Seeking applications from highly qualified and motivated candidates for a PhD program of research on the ecological impacts of cat eradication on Christmas
Island. The student will join Eve McDonald-Madden’s group in the Centre for Biodiversity and Conservation Science, University of Queensland, with joint
supervision from Parks Australia staff, and others.
Cats and black rats have had a devastating impact on Christmas Island’s unique ecosystem since their introduction by the first settlers about 125 years ago. Through predation, competition and as vectors of disease, they have contributed (with other threats) to the extinction of four of the five native mammals once found on the island, and the extinction in the wild of three of CI’s five endemic reptile species. They continue to exert pressure on the only remaining native mammal species (the CI flying-fox) and other endemic species like the white-tailed tropic bird, hawk-owl, thrush, emerald dove, goshawk, CI frigatebird and the giant gecko.
In response to the threats posed by cats and rats, Parks Australia has collaborated with other organisations to begin a program that aims to eradicate cats from the island.
However, preliminary qualitative modelling suggests that cat control could result in complex impacts on threatened native species, with the potential for negative impacts arising if cat reduction allows the numbers of black rats to substantially increase.
In this project, the student will work with the cat eradication program to identify and measure key indicator species in the Christmas Island ecosystem that will allow managers to understand, and adapt to, the changes in the community caused by the cat control program. The research is likely to include experimental manipulations of black rats, carried out in tandem with the cat control, to help tease apart the species interactions and thus revise our understanding of the ecosystem model.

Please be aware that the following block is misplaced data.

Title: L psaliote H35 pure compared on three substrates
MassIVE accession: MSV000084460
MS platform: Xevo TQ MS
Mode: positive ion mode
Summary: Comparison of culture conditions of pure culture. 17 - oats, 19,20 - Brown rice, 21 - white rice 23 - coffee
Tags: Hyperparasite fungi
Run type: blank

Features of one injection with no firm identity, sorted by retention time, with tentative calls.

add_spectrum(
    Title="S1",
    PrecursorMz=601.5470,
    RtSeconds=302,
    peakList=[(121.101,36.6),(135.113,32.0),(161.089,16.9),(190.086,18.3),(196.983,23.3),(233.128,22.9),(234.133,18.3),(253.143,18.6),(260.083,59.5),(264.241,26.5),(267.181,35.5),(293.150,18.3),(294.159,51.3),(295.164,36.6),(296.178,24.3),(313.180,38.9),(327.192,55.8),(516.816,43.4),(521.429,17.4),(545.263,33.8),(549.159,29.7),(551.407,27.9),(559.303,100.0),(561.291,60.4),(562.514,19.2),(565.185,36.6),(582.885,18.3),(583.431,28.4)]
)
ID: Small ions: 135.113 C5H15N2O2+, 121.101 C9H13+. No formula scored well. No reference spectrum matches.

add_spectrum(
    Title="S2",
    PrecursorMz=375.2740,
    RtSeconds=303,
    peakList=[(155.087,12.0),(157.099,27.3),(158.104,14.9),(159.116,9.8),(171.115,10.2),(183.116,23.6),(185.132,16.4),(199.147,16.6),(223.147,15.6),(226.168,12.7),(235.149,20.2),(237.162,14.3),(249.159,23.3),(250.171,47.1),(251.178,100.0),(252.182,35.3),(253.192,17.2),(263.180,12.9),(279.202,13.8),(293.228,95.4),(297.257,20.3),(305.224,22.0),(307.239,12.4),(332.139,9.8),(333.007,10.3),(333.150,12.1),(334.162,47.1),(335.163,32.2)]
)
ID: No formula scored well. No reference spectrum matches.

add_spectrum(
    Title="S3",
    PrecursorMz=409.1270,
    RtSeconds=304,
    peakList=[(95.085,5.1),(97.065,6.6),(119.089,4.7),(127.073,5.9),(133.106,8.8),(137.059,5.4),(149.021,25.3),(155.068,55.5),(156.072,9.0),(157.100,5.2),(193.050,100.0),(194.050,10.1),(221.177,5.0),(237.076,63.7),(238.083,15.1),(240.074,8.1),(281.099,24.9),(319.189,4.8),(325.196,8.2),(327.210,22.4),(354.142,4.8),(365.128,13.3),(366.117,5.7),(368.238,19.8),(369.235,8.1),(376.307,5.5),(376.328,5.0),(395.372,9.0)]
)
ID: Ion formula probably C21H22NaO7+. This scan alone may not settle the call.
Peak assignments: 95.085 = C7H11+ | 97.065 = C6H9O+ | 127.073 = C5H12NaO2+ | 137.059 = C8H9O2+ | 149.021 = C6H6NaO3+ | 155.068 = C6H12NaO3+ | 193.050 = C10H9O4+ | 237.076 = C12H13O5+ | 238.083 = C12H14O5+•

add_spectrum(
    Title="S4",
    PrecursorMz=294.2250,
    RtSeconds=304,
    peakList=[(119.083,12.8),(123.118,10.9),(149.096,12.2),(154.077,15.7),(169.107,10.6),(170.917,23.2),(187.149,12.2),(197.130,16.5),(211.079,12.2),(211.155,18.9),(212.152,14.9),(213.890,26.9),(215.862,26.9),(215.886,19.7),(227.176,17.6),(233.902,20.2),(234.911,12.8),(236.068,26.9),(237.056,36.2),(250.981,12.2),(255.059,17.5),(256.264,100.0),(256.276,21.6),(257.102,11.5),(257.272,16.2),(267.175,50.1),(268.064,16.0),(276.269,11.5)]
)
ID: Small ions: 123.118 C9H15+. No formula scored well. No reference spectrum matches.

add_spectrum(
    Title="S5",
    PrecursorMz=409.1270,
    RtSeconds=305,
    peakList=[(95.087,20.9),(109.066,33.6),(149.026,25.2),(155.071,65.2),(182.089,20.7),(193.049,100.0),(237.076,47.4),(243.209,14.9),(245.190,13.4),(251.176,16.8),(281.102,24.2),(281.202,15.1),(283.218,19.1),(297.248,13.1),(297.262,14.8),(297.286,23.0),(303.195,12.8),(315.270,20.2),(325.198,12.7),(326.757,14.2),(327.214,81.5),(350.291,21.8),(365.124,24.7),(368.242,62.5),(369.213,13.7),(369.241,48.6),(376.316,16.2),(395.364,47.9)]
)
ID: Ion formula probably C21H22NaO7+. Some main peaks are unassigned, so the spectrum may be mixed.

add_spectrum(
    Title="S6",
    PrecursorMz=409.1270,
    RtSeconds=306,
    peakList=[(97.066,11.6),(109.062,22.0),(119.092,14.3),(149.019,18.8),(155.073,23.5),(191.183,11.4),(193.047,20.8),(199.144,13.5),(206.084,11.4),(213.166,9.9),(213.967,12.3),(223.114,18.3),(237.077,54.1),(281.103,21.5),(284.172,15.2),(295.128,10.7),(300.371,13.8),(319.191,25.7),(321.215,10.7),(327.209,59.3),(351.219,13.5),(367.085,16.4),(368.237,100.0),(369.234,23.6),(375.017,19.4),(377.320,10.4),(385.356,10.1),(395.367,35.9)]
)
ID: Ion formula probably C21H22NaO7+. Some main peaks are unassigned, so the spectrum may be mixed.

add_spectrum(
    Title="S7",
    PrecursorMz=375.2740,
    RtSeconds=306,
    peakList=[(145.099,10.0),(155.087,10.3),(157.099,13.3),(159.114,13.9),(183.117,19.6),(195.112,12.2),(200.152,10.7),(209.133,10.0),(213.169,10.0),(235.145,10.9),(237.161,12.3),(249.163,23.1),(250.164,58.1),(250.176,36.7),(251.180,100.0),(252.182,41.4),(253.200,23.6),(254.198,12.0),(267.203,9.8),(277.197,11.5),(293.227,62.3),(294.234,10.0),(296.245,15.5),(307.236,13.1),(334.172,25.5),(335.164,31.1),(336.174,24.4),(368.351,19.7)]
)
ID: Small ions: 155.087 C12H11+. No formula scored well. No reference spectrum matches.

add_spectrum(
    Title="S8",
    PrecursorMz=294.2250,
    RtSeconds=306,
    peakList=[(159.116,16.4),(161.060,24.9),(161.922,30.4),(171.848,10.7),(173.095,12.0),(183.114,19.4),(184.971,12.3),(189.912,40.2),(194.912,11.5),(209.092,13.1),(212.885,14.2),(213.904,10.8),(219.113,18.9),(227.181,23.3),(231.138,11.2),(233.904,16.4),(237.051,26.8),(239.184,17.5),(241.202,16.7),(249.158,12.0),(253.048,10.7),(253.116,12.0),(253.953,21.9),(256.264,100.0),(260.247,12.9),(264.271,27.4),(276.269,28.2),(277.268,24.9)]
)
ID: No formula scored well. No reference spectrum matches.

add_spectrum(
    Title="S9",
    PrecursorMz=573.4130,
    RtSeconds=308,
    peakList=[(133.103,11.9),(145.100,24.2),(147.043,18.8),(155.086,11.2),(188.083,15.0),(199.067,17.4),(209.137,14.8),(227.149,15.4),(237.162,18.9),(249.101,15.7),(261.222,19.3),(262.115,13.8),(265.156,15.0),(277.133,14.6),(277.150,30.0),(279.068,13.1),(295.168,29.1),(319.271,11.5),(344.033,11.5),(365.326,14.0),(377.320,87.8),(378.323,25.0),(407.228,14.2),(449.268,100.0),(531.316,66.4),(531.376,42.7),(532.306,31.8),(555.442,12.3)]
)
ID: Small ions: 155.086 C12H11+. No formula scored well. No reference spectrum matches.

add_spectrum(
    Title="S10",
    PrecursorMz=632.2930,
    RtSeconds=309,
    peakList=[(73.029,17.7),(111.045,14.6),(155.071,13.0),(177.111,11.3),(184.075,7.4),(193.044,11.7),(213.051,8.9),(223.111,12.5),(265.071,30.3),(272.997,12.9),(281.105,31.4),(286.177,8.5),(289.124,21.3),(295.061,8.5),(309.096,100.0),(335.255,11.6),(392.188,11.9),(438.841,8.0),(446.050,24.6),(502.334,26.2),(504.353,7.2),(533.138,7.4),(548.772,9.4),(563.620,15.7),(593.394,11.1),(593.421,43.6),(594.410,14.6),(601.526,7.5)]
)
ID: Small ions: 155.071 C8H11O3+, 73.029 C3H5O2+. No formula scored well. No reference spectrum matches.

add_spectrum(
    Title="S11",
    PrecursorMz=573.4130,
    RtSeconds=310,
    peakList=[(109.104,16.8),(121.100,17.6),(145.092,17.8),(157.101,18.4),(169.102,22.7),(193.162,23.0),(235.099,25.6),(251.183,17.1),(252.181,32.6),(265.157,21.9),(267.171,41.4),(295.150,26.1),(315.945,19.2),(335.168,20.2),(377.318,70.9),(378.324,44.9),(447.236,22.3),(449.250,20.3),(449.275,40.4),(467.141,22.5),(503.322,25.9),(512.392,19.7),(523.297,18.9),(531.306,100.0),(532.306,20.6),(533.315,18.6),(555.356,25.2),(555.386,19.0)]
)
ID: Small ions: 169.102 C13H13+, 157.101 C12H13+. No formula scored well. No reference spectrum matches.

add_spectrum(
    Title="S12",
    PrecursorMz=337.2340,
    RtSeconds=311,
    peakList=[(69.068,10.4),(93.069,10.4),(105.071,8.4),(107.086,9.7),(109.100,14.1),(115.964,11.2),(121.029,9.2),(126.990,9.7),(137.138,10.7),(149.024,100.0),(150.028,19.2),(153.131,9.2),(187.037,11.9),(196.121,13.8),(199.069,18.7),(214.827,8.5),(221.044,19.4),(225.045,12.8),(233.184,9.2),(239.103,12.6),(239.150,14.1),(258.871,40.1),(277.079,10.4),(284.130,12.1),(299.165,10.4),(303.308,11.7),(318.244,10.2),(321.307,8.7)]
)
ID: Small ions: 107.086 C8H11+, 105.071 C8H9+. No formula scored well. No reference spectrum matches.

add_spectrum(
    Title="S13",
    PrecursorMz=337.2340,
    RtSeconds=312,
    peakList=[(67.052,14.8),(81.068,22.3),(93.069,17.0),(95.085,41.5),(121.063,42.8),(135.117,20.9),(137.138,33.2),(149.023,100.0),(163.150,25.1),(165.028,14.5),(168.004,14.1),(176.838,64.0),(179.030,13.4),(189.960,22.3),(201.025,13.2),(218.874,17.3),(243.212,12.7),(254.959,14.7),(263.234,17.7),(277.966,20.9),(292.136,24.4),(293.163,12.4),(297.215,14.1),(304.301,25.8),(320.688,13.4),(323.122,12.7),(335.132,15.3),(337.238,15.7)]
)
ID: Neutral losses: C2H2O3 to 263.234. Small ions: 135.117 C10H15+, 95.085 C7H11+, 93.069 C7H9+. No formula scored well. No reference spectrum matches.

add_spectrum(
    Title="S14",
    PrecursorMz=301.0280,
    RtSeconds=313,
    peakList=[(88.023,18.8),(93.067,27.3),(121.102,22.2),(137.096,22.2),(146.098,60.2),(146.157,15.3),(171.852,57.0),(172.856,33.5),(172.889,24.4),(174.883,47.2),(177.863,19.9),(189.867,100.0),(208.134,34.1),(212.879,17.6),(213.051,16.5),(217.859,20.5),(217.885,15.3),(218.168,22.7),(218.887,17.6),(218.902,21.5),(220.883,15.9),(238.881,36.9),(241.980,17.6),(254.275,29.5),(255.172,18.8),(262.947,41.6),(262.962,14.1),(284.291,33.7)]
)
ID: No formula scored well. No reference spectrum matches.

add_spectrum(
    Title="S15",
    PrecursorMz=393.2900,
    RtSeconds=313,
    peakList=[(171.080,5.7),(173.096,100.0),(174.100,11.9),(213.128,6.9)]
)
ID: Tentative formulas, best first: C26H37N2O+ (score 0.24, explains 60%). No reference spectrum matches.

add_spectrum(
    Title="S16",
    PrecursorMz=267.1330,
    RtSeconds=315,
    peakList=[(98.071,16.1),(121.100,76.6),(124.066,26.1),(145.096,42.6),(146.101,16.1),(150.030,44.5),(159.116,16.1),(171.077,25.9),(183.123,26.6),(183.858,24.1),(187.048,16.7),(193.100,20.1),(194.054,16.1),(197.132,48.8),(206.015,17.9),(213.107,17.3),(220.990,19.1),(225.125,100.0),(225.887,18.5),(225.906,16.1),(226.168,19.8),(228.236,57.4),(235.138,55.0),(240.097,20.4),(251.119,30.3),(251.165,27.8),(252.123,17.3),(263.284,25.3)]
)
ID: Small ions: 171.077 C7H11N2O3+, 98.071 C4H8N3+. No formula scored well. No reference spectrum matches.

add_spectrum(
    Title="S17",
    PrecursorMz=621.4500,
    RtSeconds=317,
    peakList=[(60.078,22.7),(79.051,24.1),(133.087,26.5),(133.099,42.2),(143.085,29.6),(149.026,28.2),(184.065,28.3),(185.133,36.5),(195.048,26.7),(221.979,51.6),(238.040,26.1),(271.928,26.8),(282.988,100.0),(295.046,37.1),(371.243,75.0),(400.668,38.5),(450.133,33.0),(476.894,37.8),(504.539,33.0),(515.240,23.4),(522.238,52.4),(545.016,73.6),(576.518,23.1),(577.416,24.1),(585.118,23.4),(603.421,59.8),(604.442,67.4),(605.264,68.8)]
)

The student will be part of a team of managers and researchers who are collaborating to improve conservation outcomes for Christmas Island.
The successful candidate will have skills in vertebrate field ecology and data analysis; experience in decision science would be useful, but not essential.
Closing Date for Applications: 15 April 2016
For more information, click here.
160331_PhD Christmas Island feral cats (1613 KB)
In only 60 years Australia has lost over 90% of a type of forest that once covered 130,000 square kilometres, and could be losing plants with important medicinal uses.
One of Northern Australia’s rarest animals will be helped by a new monitoring technique developed by a Charles Darwin University research student. Butler’s Dunnart, discovered by famous adventurer Harry Butler in 1965, is so rare it was only seen 8 times in the next 37 years.
Tiny sound recorders will be set up near the nests of South-eastern Red-tailed Black Cockatoos, as part of ground-breaking research to monitor the nesting habits of the endangered species.
Low numbers of Eastern Barred Bandicoots in Victoria have resulted in low genetic diversity which is a threat to plans to rebuild numbers in breeding programs. A new partnership is addressing the issue with an innovative breeding program which is introducing Tasmanian genes to the Victorian population.
Booderee National Park is welcoming the return of locally extinct mammals. Long-nosed potoroos and southern brown bandicoots have already been reintroduced to Booderee after being locally extinct for up to a century, and now preparations are underway to welcome a third threatened species, the eastern quoll, back to the park.